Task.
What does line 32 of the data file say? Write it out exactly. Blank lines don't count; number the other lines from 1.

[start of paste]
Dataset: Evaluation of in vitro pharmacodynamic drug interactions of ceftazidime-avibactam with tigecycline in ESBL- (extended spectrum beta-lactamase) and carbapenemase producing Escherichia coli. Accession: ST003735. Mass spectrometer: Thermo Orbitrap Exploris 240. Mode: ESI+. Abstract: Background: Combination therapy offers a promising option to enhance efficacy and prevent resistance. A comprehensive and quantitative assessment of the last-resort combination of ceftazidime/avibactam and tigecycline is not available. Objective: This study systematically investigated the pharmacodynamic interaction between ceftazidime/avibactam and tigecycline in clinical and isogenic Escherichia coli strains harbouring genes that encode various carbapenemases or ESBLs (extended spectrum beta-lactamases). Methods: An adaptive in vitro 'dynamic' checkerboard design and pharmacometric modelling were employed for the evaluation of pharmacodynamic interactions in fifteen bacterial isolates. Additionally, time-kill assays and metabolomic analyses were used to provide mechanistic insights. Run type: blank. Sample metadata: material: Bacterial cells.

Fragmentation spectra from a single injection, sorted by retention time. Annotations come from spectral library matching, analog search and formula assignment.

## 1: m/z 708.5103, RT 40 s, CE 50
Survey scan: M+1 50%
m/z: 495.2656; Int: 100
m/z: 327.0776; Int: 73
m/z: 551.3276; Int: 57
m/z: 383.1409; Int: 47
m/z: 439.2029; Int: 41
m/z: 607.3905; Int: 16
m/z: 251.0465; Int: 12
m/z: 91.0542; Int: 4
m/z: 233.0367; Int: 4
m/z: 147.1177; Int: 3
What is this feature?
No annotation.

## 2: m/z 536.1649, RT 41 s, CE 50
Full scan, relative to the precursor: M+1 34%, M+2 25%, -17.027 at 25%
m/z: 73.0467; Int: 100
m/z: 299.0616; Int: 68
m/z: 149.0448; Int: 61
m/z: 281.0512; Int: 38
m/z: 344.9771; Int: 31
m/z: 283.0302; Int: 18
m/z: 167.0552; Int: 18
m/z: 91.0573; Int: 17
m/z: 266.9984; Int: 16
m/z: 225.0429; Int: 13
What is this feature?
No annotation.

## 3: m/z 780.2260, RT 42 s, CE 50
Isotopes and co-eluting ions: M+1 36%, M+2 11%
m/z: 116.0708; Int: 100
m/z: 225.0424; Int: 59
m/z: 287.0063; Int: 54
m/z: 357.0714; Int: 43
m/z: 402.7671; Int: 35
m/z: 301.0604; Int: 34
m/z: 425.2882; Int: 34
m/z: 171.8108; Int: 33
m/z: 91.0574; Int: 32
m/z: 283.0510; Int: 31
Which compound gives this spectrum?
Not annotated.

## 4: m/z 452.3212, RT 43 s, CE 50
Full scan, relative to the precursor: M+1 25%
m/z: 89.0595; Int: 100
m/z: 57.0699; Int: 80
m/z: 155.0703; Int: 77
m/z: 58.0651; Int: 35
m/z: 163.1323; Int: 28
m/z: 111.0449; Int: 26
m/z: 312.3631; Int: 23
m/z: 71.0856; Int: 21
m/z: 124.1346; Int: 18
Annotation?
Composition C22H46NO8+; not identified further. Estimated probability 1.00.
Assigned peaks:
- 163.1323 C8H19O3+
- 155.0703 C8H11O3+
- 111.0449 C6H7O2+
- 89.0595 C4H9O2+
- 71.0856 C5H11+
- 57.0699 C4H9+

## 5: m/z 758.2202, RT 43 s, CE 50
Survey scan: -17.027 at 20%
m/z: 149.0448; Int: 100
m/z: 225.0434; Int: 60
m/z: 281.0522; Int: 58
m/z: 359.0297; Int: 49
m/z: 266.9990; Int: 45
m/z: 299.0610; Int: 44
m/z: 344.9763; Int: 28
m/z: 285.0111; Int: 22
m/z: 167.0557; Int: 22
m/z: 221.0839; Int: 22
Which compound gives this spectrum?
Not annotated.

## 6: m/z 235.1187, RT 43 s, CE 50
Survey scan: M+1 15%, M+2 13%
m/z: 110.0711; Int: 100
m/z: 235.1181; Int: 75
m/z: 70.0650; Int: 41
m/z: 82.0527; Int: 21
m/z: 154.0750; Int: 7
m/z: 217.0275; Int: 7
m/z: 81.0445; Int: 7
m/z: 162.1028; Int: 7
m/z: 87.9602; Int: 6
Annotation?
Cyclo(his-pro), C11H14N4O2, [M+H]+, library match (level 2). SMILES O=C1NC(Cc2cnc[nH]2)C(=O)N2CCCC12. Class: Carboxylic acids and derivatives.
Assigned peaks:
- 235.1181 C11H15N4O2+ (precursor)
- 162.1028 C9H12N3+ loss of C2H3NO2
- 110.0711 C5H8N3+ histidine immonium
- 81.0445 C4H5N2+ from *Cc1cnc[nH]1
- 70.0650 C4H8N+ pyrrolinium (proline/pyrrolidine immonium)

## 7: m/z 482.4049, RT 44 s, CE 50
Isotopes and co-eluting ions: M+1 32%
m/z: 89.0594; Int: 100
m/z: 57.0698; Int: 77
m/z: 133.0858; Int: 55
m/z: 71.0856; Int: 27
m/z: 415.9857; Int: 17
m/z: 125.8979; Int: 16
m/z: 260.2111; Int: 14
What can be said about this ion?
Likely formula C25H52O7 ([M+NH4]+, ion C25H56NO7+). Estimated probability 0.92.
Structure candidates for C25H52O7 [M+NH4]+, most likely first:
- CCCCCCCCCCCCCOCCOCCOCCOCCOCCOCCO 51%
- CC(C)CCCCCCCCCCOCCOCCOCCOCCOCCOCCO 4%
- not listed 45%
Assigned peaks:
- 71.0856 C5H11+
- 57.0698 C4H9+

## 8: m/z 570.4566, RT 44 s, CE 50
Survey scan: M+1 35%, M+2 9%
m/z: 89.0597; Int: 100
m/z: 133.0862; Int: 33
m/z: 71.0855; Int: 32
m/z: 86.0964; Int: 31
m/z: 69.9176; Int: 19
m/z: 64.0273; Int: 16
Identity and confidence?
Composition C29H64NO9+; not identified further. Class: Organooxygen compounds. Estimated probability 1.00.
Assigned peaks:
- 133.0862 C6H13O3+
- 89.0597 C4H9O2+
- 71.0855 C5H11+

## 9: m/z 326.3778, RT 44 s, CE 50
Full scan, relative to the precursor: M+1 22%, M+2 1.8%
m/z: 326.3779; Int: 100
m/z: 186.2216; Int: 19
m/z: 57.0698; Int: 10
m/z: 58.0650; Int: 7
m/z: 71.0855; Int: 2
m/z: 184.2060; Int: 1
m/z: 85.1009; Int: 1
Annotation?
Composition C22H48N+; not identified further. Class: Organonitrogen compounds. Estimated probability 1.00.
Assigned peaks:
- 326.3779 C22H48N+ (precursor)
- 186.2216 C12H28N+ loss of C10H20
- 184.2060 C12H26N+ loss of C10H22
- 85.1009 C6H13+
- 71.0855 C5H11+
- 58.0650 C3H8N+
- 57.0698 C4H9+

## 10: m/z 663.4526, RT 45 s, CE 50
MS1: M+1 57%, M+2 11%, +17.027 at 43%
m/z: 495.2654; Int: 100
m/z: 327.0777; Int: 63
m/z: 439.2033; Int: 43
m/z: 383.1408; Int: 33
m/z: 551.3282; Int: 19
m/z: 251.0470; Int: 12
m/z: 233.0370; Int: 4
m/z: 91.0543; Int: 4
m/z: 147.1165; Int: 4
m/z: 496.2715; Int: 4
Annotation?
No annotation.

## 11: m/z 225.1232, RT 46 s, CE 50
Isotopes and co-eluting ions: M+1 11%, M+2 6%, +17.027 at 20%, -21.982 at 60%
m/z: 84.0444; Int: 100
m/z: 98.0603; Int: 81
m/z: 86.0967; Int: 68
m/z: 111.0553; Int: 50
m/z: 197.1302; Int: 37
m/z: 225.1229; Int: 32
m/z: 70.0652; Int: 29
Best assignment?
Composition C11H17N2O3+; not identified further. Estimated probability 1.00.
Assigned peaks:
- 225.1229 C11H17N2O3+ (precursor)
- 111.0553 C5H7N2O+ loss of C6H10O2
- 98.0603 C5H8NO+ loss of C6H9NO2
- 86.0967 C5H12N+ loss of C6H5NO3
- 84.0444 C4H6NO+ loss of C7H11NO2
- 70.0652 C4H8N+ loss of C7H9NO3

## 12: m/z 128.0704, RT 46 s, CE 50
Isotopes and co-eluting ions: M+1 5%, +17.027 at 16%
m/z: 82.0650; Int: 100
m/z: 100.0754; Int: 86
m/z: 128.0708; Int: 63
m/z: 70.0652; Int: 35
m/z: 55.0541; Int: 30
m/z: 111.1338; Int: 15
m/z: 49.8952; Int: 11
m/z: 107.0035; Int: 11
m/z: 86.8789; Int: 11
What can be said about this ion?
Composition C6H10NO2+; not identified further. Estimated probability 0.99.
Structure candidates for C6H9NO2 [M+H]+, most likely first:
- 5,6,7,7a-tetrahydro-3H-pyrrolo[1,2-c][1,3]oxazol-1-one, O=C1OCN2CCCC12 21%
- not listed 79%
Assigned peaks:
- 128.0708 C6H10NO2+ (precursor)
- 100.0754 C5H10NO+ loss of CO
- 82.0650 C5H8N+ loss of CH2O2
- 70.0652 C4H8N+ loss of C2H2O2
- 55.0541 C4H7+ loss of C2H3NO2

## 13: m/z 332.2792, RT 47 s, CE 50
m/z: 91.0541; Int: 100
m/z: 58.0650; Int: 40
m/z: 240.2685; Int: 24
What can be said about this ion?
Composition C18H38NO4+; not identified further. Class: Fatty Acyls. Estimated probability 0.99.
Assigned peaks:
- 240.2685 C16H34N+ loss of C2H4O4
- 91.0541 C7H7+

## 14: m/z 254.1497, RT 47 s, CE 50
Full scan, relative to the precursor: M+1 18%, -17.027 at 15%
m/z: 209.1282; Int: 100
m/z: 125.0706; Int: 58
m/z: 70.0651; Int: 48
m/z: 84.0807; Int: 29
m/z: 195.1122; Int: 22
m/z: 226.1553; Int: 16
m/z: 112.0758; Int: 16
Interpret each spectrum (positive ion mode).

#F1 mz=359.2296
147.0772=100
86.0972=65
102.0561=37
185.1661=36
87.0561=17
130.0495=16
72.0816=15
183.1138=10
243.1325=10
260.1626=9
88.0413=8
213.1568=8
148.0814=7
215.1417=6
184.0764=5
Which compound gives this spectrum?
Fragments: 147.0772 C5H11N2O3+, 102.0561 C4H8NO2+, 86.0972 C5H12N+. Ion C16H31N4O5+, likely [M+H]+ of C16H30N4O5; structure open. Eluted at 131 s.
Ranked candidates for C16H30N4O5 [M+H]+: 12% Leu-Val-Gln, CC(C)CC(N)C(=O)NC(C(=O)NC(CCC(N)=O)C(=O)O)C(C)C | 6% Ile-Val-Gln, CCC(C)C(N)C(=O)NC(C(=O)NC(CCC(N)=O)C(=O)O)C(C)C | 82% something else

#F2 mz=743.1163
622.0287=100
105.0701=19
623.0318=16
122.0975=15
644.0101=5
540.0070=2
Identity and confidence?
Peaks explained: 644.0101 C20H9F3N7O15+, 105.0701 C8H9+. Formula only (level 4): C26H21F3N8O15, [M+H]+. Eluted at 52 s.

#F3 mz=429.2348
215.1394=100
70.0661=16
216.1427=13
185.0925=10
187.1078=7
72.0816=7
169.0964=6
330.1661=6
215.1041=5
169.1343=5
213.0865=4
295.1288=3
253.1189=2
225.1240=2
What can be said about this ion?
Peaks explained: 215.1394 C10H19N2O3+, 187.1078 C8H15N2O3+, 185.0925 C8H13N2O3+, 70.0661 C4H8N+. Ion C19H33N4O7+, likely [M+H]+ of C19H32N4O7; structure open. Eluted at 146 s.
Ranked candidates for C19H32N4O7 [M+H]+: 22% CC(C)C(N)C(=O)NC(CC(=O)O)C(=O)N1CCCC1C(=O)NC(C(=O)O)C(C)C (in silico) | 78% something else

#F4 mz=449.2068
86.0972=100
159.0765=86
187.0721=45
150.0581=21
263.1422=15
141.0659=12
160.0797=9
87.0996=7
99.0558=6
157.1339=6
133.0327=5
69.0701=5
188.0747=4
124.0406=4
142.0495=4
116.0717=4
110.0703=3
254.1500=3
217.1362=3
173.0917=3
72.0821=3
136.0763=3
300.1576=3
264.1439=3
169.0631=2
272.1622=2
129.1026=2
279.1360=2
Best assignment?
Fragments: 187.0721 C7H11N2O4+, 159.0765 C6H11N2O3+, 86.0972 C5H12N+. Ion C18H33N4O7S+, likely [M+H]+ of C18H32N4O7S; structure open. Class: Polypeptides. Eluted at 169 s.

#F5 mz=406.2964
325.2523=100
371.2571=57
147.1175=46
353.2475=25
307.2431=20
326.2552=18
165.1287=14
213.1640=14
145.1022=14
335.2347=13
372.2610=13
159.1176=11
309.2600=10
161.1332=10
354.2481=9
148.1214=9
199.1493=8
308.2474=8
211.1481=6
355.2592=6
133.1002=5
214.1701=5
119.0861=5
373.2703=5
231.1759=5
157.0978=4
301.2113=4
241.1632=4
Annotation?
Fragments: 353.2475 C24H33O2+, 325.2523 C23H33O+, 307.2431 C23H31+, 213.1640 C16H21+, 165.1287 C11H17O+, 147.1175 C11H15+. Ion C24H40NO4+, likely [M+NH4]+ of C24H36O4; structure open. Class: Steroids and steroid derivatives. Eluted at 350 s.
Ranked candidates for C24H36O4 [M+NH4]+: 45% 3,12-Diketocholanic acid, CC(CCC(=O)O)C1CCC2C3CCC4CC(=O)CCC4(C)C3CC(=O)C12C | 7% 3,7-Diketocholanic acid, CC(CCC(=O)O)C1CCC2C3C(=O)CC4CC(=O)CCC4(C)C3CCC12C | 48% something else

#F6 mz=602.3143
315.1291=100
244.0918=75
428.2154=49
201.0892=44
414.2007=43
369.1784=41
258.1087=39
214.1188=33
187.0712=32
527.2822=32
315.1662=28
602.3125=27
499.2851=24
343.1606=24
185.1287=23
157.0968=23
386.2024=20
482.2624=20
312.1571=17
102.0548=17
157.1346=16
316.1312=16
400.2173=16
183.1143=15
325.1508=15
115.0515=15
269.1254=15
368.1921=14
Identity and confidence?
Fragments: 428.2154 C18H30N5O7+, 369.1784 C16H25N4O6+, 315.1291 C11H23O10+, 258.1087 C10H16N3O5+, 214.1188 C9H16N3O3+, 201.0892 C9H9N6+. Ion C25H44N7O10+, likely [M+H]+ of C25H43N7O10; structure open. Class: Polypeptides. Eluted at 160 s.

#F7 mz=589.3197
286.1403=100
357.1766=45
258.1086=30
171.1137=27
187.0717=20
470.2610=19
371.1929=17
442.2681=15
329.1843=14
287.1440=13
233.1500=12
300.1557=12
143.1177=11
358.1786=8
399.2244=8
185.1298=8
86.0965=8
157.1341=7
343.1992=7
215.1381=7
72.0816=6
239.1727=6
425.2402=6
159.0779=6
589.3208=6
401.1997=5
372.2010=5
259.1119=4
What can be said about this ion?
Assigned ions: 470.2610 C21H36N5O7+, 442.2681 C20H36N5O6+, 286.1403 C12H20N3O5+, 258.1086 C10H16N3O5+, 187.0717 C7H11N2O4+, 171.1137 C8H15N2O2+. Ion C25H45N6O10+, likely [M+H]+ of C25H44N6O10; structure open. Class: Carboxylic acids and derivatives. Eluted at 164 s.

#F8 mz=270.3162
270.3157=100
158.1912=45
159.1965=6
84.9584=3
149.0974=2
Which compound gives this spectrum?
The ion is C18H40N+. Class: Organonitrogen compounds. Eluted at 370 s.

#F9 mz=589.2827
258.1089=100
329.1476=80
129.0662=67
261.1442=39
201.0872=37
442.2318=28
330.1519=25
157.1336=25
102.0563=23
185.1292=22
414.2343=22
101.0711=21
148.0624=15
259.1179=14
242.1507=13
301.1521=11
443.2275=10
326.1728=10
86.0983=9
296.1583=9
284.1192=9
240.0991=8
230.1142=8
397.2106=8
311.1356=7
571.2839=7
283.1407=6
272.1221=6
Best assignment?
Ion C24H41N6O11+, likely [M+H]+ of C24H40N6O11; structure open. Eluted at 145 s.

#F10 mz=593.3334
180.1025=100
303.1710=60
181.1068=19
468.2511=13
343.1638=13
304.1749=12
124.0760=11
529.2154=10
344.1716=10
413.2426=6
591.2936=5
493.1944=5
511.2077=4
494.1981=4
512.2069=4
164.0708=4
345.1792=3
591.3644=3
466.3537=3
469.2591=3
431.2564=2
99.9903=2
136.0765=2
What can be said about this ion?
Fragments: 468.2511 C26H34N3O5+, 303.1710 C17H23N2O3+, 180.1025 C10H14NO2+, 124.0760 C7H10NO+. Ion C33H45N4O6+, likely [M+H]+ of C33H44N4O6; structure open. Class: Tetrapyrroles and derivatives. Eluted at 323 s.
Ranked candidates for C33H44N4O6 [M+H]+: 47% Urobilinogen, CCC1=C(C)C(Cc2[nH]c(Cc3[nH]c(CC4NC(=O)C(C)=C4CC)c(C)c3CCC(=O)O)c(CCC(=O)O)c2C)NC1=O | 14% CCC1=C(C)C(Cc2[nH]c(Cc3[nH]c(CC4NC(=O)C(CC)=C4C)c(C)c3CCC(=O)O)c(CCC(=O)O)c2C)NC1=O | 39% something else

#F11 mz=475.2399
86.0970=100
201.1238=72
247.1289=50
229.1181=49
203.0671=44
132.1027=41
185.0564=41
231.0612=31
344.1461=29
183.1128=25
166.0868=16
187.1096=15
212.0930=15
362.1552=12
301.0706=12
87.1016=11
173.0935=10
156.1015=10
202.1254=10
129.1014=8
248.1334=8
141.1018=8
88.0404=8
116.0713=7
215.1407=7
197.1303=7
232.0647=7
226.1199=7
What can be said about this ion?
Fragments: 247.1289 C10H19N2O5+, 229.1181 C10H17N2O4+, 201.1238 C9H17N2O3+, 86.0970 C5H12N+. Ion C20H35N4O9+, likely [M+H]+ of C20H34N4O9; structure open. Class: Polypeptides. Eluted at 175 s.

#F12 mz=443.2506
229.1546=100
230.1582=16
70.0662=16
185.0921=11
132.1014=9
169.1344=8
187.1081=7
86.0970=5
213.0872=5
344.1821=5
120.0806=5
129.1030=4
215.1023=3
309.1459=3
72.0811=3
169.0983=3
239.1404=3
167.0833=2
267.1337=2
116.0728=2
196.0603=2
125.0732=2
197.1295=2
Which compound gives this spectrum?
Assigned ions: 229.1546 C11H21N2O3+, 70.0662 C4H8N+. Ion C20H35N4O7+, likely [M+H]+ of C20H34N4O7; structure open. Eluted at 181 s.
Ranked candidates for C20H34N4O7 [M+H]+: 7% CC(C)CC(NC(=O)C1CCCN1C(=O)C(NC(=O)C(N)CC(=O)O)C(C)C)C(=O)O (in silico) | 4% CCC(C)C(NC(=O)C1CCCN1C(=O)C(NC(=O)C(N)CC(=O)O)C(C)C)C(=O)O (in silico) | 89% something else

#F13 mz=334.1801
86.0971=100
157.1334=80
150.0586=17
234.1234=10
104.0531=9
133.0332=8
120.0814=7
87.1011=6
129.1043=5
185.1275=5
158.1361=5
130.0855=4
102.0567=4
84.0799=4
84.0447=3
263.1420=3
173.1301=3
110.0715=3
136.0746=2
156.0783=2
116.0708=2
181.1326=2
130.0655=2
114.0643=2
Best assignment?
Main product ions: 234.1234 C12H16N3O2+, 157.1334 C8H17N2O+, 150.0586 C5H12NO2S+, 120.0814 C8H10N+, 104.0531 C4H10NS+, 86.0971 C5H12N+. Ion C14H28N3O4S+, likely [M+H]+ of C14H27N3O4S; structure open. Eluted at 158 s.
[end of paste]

Isotopes and co-eluting ions: M+1 36%, M+2 11%